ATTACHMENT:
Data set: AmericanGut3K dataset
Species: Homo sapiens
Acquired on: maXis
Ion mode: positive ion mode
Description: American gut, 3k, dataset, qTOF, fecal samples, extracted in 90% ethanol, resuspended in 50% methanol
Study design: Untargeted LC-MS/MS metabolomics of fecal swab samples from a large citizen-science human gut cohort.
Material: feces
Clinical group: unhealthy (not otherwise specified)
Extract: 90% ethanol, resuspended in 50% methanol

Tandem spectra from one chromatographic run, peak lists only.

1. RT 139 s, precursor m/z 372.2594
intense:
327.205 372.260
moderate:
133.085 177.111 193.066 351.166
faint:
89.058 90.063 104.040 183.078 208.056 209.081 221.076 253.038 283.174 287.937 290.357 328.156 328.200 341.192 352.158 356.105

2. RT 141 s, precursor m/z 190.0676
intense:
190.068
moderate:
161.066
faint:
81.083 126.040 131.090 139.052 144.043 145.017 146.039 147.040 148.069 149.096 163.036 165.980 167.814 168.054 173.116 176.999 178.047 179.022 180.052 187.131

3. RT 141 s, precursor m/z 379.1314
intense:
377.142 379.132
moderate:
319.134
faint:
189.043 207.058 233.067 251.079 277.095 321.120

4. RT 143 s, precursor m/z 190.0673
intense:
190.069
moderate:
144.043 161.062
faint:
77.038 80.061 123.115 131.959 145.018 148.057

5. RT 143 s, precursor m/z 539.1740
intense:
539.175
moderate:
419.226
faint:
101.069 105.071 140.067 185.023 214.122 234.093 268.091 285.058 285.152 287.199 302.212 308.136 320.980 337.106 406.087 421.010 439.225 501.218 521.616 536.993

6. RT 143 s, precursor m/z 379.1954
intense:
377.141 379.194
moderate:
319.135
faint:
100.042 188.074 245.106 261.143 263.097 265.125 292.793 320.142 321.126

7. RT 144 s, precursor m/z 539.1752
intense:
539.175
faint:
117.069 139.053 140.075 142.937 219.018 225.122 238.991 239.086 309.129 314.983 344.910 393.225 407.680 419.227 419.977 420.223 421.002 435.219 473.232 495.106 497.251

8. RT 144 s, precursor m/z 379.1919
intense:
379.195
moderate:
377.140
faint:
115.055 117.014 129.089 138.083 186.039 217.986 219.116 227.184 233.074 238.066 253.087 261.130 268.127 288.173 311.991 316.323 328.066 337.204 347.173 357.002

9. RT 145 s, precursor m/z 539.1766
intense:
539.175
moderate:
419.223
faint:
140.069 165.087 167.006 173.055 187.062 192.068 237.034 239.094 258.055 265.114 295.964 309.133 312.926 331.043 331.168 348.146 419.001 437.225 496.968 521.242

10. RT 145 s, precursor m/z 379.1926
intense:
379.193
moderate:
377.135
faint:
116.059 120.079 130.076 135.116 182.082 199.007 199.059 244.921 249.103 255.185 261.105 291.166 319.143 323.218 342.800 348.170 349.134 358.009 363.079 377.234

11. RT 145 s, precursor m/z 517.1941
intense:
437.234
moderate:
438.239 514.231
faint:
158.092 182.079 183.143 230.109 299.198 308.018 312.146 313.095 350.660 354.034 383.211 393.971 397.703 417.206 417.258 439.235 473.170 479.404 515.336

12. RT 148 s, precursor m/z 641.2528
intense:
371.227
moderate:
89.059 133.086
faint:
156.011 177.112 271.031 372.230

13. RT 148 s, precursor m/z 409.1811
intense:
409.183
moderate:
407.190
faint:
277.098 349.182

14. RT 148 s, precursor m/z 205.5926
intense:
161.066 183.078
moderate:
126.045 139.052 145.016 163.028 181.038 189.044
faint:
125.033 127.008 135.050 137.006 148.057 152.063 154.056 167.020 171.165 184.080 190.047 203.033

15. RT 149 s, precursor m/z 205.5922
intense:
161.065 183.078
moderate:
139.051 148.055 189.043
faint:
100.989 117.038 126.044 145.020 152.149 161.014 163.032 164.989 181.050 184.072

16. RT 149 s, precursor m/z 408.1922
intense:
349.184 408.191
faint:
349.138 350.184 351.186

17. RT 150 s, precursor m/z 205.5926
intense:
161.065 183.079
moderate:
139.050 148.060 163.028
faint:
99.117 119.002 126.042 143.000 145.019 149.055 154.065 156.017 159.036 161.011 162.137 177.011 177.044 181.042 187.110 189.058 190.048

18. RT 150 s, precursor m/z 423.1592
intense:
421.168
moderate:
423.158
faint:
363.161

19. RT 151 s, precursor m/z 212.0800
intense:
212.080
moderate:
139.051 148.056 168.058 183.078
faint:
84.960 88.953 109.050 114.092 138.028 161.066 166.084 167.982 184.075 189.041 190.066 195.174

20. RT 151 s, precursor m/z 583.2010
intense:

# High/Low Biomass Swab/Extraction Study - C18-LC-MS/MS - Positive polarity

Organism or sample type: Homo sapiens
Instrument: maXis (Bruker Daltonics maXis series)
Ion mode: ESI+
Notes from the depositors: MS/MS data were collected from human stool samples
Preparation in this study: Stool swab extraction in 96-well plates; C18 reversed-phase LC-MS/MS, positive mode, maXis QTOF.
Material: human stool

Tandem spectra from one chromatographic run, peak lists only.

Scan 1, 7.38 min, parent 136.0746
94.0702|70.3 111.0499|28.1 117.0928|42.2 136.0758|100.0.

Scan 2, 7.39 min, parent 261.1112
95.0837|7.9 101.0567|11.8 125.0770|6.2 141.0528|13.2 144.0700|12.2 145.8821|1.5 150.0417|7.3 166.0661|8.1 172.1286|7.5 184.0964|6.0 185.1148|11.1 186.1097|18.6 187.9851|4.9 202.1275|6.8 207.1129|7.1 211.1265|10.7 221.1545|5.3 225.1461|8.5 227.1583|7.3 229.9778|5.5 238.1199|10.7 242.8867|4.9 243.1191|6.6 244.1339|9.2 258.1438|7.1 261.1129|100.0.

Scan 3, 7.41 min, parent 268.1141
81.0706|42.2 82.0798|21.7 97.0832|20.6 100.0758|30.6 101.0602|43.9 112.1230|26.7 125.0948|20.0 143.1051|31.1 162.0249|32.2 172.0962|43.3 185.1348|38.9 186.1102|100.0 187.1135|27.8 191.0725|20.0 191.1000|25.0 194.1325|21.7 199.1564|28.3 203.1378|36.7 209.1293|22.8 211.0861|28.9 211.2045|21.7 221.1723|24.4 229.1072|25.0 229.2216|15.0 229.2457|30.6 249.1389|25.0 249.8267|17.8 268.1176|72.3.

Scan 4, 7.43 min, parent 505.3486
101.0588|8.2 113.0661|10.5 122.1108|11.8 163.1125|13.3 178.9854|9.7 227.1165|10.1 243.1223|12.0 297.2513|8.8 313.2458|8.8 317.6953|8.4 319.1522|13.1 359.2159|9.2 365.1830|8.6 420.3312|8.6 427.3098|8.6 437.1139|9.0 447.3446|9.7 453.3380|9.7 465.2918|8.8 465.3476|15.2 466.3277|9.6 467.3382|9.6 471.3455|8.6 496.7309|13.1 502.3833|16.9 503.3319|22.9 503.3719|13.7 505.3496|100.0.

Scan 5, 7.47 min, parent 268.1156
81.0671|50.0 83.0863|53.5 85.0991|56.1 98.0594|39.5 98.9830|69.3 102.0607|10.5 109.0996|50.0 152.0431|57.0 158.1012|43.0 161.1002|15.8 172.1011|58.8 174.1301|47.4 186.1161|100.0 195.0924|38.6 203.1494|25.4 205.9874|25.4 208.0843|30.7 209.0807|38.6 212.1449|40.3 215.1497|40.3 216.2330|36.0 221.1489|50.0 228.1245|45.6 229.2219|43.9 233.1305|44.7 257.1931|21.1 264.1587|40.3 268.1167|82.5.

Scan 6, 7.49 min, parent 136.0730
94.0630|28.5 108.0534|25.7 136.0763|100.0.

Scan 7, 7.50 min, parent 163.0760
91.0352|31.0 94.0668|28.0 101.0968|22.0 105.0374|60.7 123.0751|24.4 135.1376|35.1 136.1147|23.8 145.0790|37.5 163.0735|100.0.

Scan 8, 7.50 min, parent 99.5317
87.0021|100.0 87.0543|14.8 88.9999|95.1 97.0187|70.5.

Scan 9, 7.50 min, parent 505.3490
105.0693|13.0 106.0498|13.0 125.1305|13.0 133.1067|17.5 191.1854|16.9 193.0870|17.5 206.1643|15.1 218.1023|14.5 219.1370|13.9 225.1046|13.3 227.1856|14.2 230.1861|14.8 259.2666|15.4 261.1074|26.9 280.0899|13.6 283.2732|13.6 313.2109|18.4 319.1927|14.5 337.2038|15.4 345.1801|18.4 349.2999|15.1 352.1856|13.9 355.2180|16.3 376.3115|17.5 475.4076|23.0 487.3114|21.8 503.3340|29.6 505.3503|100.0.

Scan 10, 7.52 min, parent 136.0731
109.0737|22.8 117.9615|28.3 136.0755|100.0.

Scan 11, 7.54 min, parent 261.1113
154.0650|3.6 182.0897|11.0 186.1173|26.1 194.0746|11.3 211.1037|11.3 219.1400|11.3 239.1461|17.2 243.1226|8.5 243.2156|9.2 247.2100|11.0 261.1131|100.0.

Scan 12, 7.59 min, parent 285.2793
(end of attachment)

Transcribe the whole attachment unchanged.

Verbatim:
Data set: AmericanGut3K dataset
Species: Homo sapiens
Acquired on: maXis
Ion mode: positive ion mode
Description: American gut, 3k, dataset, qTOF, fecal samples, extracted in 90% ethanol, resuspended in 50% methanol
Study design: Untargeted LC-MS/MS metabolomics of fecal swab samples from a large citizen-science human gut cohort.
Material: feces
Clinical group: unhealthy (not otherwise specified)
Extract: 90% ethanol, resuspended in 50% methanol

Tandem spectra from one chromatographic run, peak lists only.

1. RT 139 s, precursor m/z 372.2594
intense:
327.205 372.260
moderate:
133.085 177.111 193.066 351.166
faint:
89.058 90.063 104.040 183.078 208.056 209.081 221.076 253.038 283.174 287.937 290.357 328.156 328.200 341.192 352.158 356.105

2. RT 141 s, precursor m/z 190.0676
intense:
190.068
moderate:
161.066
faint:
81.083 126.040 131.090 139.052 144.043 145.017 146.039 147.040 148.069 149.096 163.036 165.980 167.814 168.054 173.116 176.999 178.047 179.022 180.052 187.131

3. RT 141 s, precursor m/z 379.1314
intense:
377.142 379.132
moderate:
319.134
faint:
189.043 207.058 233.067 251.079 277.095 321.120

4. RT 143 s, precursor m/z 190.0673
intense:
190.069
moderate:
144.043 161.062
faint:
77.038 80.061 123.115 131.959 145.018 148.057

5. RT 143 s, precursor m/z 539.1740
intense:
539.175
moderate:
419.226
faint:
101.069 105.071 140.067 185.023 214.122 234.093 268.091 285.058 285.152 287.199 302.212 308.136 320.980 337.106 406.087 421.010 439.225 501.218 521.616 536.993

6. RT 143 s, precursor m/z 379.1954
intense:
377.141 379.194
moderate:
319.135
faint:
100.042 188.074 245.106 261.143 263.097 265.125 292.793 320.142 321.126

7. RT 144 s, precursor m/z 539.1752
intense:
539.175
faint:
117.069 139.053 140.075 142.937 219.018 225.122 238.991 239.086 309.129 314.983 344.910 393.225 407.680 419.227 419.977 420.223 421.002 435.219 473.232 495.106 497.251

8. RT 144 s, precursor m/z 379.1919
intense:
379.195
moderate:
377.140
faint:
115.055 117.014 129.089 138.083 186.039 217.986 219.116 227.184 233.074 238.066 253.087 261.130 268.127 288.173 311.991 316.323 328.066 337.204 347.173 357.002

9. RT 145 s, precursor m/z 539.1766
intense:
539.175
moderate:
419.223
faint:
140.069 165.087 167.006 173.055 187.062 192.068 237.034 239.094 258.055 265.114 295.964 309.133 312.926 331.043 331.168 348.146 419.001 437.225 496.968 521.242

10. RT 145 s, precursor m/z 379.1926
intense:
379.193
moderate:
377.135
faint:
116.059 120.079 130.076 135.116 182.082 199.007 199.059 244.921 249.103 255.185 261.105 291.166 319.143 323.218 342.800 348.170 349.134 358.009 363.079 377.234

11. RT 145 s, precursor m/z 517.1941
intense:
437.234
moderate:
438.239 514.231
faint:
158.092 182.079 183.143 230.109 299.198 308.018 312.146 313.095 350.660 354.034 383.211 393.971 397.703 417.206 417.258 439.235 473.170 479.404 515.336

12. RT 148 s, precursor m/z 641.2528
intense:
371.227
moderate:
89.059 133.086
faint:
156.011 177.112 271.031 372.230

13. RT 148 s, precursor m/z 409.1811
intense:
409.183
moderate:
407.190
faint:
277.098 349.182

14. RT 148 s, precursor m/z 205.5926
intense:
161.066 183.078
moderate:
126.045 139.052 145.016 163.028 181.038 189.044
faint:
125.033 127.008 135.050 137.006 148.057 152.063 154.056 167.020 171.165 184.080 190.047 203.033

15. RT 149 s, precursor m/z 205.5922
intense:
161.065 183.078
moderate:
139.051 148.055 189.043
faint:
100.989 117.038 126.044 145.020 152.149 161.014 163.032 164.989 181.050 184.072

16. RT 149 s, precursor m/z 408.1922
intense:
349.184 408.191
faint:
349.138 350.184 351.186

17. RT 150 s, precursor m/z 205.5926
intense:
161.065 183.079
moderate:
139.050 148.060 163.028
faint:
99.117 119.002 126.042 143.000 145.019 149.055 154.065 156.017 159.036 161.011 162.137 177.011 177.044 181.042 187.110 189.058 190.048

18. RT 150 s, precursor m/z 423.1592
intense:
421.168
moderate:
423.158
faint:
363.161

19. RT 151 s, precursor m/z 212.0800
intense:
212.080
moderate:
139.051 148.056 168.058 183.078
faint:
84.960 88.953 109.050 114.092 138.028 161.066 166.084 167.982 184.075 189.041 190.066 195.174

20. RT 151 s, precursor m/z 583.2010
intense:

# High/Low Biomass Swab/Extraction Study - C18-LC-MS/MS - Positive polarity

Organism or sample type: Homo sapiens
Instrument: maXis (Bruker Daltonics maXis series)
Ion mode: ESI+
Notes from the depositors: MS/MS data were collected from human stool samples
Preparation in this study: Stool swab extraction in 96-well plates; C18 reversed-phase LC-MS/MS, positive mode, maXis QTOF.
Material: human stool

Tandem spectra from one chromatographic run, peak lists only.

Scan 1, 7.38 min, parent 136.0746
94.0702|70.3 111.0499|28.1 117.0928|42.2 136.0758|100.0.

Scan 2, 7.39 min, parent 261.1112
95.0837|7.9 101.0567|11.8 125.0770|6.2 141.0528|13.2 144.0700|12.2 145.8821|1.5 150.0417|7.3 166.0661|8.1 172.1286|7.5 184.0964|6.0 185.1148|11.1 186.1097|18.6 187.9851|4.9 202.1275|6.8 207.1129|7.1 211.1265|10.7 221.1545|5.3 225.1461|8.5 227.1583|7.3 229.9778|5.5 238.1199|10.7 242.8867|4.9 243.1191|6.6 244.1339|9.2 258.1438|7.1 261.1129|100.0.

Scan 3, 7.41 min, parent 268.1141
81.0706|42.2 82.0798|21.7 97.0832|20.6 100.0758|30.6 101.0602|43.9 112.1230|26.7 125.0948|20.0 143.1051|31.1 162.0249|32.2 172.0962|43.3 185.1348|38.9 186.1102|100.0 187.1135|27.8 191.0725|20.0 191.1000|25.0 194.1325|21.7 199.1564|28.3 203.1378|36.7 209.1293|22.8 211.0861|28.9 211.2045|21.7 221.1723|24.4 229.1072|25.0 229.2216|15.0 229.2457|30.6 249.1389|25.0 249.8267|17.8 268.1176|72.3.

Scan 4, 7.43 min, parent 505.3486
101.0588|8.2 113.0661|10.5 122.1108|11.8 163.1125|13.3 178.9854|9.7 227.1165|10.1 243.1223|12.0 297.2513|8.8 313.2458|8.8 317.6953|8.4 319.1522|13.1 359.2159|9.2 365.1830|8.6 420.3312|8.6 427.3098|8.6 437.1139|9.0 447.3446|9.7 453.3380|9.7 465.2918|8.8 465.3476|15.2 466.3277|9.6 467.3382|9.6 471.3455|8.6 496.7309|13.1 502.3833|16.9 503.3319|22.9 503.3719|13.7 505.3496|100.0.

Scan 5, 7.47 min, parent 268.1156
81.0671|50.0 83.0863|53.5 85.0991|56.1 98.0594|39.5 98.9830|69.3 102.0607|10.5 109.0996|50.0 152.0431|57.0 158.1012|43.0 161.1002|15.8 172.1011|58.8 174.1301|47.4 186.1161|100.0 195.0924|38.6 203.1494|25.4 205.9874|25.4 208.0843|30.7 209.0807|38.6 212.1449|40.3 215.1497|40.3 216.2330|36.0 221.1489|50.0 228.1245|45.6 229.2219|43.9 233.1305|44.7 257.1931|21.1 264.1587|40.3 268.1167|82.5.

Scan 6, 7.49 min, parent 136.0730
94.0630|28.5 108.0534|25.7 136.0763|100.0.

Scan 7, 7.50 min, parent 163.0760
91.0352|31.0 94.0668|28.0 101.0968|22.0 105.0374|60.7 123.0751|24.4 135.1376|35.1 136.1147|23.8 145.0790|37.5 163.0735|100.0.

Scan 8, 7.50 min, parent 99.5317
87.0021|100.0 87.0543|14.8 88.9999|95.1 97.0187|70.5.

Scan 9, 7.50 min, parent 505.3490
105.0693|13.0 106.0498|13.0 125.1305|13.0 133.1067|17.5 191.1854|16.9 193.0870|17.5 206.1643|15.1 218.1023|14.5 219.1370|13.9 225.1046|13.3 227.1856|14.2 230.1861|14.8 259.2666|15.4 261.1074|26.9 280.0899|13.6 283.2732|13.6 313.2109|18.4 319.1927|14.5 337.2038|15.4 345.1801|18.4 349.2999|15.1 352.1856|13.9 355.2180|16.3 376.3115|17.5 475.4076|23.0 487.3114|21.8 503.3340|29.6 505.3503|100.0.

Scan 10, 7.52 min, parent 136.0731
109.0737|22.8 117.9615|28.3 136.0755|100.0.

Scan 11, 7.54 min, parent 261.1113
154.0650|3.6 182.0897|11.0 186.1173|26.1 194.0746|11.3 211.1037|11.3 219.1400|11.3 239.1461|17.2 243.1226|8.5 243.2156|9.2 247.2100|11.0 261.1131|100.0.

Scan 12, 7.59 min, parent 285.2793